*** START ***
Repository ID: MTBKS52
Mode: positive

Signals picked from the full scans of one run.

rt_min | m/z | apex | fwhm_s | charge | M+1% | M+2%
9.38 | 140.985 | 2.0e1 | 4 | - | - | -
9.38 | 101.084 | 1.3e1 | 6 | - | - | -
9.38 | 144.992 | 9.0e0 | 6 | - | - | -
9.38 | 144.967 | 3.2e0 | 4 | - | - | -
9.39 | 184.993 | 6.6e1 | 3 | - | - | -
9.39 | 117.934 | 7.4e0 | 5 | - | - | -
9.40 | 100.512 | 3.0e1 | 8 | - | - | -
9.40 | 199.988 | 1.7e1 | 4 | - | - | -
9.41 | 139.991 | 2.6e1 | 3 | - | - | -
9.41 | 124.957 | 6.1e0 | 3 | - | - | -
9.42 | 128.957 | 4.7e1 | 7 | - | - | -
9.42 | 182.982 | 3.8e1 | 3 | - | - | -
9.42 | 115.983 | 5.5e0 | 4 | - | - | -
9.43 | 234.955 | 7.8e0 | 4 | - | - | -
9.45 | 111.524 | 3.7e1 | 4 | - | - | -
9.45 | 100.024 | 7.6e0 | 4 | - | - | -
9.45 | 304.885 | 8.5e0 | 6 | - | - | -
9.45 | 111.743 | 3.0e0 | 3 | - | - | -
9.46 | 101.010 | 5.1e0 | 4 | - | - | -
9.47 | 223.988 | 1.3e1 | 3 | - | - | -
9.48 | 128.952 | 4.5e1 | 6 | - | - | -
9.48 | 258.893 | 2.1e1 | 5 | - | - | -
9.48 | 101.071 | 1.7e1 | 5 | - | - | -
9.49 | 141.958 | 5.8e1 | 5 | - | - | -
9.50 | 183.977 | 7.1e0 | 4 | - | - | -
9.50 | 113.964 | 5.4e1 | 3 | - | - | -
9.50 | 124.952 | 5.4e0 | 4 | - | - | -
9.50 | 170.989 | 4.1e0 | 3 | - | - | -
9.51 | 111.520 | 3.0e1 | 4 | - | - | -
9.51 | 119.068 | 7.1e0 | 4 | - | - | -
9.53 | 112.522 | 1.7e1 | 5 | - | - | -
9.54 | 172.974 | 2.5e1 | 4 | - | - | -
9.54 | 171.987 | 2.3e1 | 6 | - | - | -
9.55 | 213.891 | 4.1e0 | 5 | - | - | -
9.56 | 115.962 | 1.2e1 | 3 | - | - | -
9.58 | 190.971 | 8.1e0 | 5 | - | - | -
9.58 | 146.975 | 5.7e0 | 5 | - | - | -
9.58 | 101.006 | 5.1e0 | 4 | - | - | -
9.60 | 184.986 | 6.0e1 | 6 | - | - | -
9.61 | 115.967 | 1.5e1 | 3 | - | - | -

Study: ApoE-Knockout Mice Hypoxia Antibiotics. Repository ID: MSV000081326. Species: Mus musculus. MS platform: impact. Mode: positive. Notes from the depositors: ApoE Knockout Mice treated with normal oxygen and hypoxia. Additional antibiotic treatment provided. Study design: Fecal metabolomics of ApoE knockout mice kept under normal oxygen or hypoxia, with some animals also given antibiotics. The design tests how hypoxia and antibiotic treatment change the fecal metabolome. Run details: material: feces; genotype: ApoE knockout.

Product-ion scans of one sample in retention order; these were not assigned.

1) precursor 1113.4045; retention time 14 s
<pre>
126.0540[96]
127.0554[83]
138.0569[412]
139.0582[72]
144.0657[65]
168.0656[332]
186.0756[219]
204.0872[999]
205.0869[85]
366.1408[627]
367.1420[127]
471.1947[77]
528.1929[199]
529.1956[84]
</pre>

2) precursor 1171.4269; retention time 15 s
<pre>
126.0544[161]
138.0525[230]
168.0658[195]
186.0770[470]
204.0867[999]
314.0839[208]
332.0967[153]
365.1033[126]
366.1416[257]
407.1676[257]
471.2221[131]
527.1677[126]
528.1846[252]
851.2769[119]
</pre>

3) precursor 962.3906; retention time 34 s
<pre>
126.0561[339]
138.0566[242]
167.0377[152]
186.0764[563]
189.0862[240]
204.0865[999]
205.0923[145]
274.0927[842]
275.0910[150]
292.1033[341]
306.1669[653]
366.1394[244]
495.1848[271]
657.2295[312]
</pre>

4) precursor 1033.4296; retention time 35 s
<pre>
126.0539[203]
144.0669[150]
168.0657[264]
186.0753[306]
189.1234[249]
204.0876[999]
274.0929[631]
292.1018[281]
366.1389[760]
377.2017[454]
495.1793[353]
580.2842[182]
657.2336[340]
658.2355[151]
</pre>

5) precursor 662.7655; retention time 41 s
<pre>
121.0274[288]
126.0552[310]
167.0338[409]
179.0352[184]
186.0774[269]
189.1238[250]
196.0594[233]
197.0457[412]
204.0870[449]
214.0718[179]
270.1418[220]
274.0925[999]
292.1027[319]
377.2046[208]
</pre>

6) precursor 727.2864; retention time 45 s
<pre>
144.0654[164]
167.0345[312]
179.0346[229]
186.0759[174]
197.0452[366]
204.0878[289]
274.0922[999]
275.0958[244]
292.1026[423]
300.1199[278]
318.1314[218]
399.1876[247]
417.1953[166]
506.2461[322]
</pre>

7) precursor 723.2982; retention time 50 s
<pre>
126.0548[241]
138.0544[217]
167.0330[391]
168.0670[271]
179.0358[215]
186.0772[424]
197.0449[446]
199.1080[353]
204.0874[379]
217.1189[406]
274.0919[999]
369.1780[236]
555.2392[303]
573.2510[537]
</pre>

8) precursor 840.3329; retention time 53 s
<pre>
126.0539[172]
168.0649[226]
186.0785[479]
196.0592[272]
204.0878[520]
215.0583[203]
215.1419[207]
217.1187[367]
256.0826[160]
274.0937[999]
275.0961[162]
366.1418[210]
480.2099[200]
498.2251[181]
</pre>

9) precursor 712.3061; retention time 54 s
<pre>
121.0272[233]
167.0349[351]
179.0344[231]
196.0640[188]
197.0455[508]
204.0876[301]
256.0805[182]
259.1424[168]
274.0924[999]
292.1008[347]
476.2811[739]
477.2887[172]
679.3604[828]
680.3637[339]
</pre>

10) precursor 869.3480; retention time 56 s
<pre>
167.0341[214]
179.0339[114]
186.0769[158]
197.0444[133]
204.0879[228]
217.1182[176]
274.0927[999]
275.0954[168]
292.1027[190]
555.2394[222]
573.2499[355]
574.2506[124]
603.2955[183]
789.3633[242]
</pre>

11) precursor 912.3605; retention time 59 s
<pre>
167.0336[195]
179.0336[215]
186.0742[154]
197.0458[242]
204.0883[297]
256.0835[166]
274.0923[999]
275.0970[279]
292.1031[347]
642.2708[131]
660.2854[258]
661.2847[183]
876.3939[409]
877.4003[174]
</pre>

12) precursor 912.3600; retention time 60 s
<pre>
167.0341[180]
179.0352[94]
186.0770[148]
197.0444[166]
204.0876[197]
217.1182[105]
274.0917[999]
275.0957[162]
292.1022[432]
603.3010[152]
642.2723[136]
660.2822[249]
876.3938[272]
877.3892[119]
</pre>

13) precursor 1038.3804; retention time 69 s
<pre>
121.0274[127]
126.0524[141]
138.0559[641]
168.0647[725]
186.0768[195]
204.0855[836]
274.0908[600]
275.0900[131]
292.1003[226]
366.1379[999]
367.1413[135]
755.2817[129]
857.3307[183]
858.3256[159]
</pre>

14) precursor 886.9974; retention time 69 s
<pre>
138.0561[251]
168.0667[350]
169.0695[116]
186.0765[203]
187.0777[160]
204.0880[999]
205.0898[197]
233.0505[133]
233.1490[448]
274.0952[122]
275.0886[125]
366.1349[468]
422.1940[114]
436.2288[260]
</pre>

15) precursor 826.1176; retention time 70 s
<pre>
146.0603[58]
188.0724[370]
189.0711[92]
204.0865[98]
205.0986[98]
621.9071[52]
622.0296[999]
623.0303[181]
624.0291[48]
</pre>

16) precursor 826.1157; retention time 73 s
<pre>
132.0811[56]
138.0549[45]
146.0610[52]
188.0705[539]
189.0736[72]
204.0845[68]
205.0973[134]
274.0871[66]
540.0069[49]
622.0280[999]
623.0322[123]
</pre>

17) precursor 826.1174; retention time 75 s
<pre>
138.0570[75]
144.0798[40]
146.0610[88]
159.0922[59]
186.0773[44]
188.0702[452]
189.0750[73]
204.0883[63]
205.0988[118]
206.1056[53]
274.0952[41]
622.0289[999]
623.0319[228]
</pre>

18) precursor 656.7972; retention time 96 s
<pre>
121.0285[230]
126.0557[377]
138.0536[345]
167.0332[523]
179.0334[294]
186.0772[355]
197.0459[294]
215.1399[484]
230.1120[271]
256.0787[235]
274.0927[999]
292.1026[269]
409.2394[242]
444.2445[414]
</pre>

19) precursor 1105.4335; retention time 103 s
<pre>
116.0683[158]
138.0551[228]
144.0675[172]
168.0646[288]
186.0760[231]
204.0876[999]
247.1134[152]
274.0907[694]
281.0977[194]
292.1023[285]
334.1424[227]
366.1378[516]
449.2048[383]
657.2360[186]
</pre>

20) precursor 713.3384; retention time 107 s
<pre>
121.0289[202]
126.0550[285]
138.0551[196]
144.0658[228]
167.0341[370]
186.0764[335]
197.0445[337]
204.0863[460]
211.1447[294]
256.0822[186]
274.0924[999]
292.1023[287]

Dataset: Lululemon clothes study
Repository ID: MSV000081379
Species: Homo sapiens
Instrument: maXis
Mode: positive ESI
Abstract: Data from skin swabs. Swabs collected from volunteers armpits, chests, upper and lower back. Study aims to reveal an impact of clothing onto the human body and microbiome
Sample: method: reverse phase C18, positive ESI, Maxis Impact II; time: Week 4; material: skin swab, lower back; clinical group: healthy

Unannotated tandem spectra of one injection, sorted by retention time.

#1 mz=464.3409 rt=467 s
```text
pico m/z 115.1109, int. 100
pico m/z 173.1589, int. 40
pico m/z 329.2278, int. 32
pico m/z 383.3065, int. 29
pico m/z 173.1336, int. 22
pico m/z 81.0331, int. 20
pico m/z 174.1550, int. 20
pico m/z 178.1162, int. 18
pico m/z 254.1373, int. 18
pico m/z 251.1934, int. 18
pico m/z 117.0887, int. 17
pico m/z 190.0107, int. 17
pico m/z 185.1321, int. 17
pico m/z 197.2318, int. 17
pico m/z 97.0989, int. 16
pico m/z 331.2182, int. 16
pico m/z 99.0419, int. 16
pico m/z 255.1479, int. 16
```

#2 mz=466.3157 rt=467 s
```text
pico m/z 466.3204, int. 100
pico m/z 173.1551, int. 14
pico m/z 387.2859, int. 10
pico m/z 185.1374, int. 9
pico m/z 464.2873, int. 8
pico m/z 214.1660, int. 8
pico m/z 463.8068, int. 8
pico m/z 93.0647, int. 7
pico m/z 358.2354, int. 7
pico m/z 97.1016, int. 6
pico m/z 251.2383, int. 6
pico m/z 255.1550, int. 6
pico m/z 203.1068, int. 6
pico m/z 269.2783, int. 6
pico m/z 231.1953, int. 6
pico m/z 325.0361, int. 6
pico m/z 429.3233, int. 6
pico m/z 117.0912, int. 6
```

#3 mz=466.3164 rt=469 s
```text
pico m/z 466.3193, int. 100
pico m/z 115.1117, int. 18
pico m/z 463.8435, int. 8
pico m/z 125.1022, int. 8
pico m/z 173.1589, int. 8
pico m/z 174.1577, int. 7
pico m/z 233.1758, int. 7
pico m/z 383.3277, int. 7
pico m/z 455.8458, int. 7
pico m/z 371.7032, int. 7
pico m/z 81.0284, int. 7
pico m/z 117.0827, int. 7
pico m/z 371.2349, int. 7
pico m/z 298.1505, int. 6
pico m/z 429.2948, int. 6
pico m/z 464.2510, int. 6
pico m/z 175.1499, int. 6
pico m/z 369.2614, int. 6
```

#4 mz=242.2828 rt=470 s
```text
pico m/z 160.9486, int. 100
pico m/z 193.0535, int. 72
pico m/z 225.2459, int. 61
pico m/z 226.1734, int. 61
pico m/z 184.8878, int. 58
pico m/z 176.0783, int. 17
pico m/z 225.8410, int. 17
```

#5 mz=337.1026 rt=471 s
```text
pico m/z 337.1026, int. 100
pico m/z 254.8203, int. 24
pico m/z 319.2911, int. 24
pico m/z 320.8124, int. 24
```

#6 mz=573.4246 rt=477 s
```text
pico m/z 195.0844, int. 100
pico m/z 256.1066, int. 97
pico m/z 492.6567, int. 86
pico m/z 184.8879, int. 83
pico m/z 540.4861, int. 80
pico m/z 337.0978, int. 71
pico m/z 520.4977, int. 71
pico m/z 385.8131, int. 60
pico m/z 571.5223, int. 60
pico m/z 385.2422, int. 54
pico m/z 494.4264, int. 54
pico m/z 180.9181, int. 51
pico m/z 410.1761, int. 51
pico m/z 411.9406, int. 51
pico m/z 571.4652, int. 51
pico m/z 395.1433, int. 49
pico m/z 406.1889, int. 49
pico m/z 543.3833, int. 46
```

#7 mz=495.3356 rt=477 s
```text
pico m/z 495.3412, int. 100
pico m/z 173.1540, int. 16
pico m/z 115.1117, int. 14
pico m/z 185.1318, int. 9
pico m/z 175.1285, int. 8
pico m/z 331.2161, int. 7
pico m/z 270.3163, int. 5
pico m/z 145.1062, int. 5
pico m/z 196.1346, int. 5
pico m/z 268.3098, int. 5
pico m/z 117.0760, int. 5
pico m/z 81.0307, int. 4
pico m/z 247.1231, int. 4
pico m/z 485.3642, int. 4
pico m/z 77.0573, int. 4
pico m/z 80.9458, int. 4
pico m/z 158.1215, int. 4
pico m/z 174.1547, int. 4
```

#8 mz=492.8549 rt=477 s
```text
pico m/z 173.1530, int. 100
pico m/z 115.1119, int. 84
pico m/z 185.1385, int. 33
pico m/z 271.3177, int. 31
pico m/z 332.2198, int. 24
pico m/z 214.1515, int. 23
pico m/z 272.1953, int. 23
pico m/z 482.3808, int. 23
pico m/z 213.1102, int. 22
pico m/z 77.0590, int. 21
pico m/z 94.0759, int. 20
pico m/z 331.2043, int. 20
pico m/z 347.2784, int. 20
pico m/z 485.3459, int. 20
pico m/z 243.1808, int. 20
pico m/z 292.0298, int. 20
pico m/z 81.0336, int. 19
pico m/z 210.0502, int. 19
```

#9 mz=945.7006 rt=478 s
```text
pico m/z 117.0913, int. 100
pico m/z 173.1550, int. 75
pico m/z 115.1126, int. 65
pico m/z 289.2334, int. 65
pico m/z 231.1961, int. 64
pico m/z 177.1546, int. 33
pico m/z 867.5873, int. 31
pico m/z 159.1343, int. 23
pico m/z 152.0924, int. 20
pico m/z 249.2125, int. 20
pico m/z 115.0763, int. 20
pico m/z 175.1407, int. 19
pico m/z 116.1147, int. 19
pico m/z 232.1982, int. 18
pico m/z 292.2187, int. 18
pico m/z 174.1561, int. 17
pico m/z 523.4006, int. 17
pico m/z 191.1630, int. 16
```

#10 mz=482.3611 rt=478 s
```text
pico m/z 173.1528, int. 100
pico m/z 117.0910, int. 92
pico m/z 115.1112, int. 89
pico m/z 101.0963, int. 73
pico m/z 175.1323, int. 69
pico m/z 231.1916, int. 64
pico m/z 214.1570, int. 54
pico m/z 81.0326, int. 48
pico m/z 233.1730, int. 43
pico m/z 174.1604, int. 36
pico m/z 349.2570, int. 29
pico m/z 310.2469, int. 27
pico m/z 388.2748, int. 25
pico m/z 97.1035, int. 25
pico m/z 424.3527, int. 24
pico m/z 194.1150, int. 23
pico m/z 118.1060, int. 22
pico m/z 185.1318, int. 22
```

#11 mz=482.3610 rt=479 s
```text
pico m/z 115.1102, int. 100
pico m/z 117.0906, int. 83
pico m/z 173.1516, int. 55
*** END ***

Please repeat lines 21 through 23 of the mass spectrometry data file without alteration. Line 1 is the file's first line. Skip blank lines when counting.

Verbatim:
9.45 | 304.885 | 8.5e0 | 6 | - | - | -
9.45 | 111.743 | 3.0e0 | 3 | - | - | -
9.46 | 101.010 | 5.1e0 | 4 | - | - | -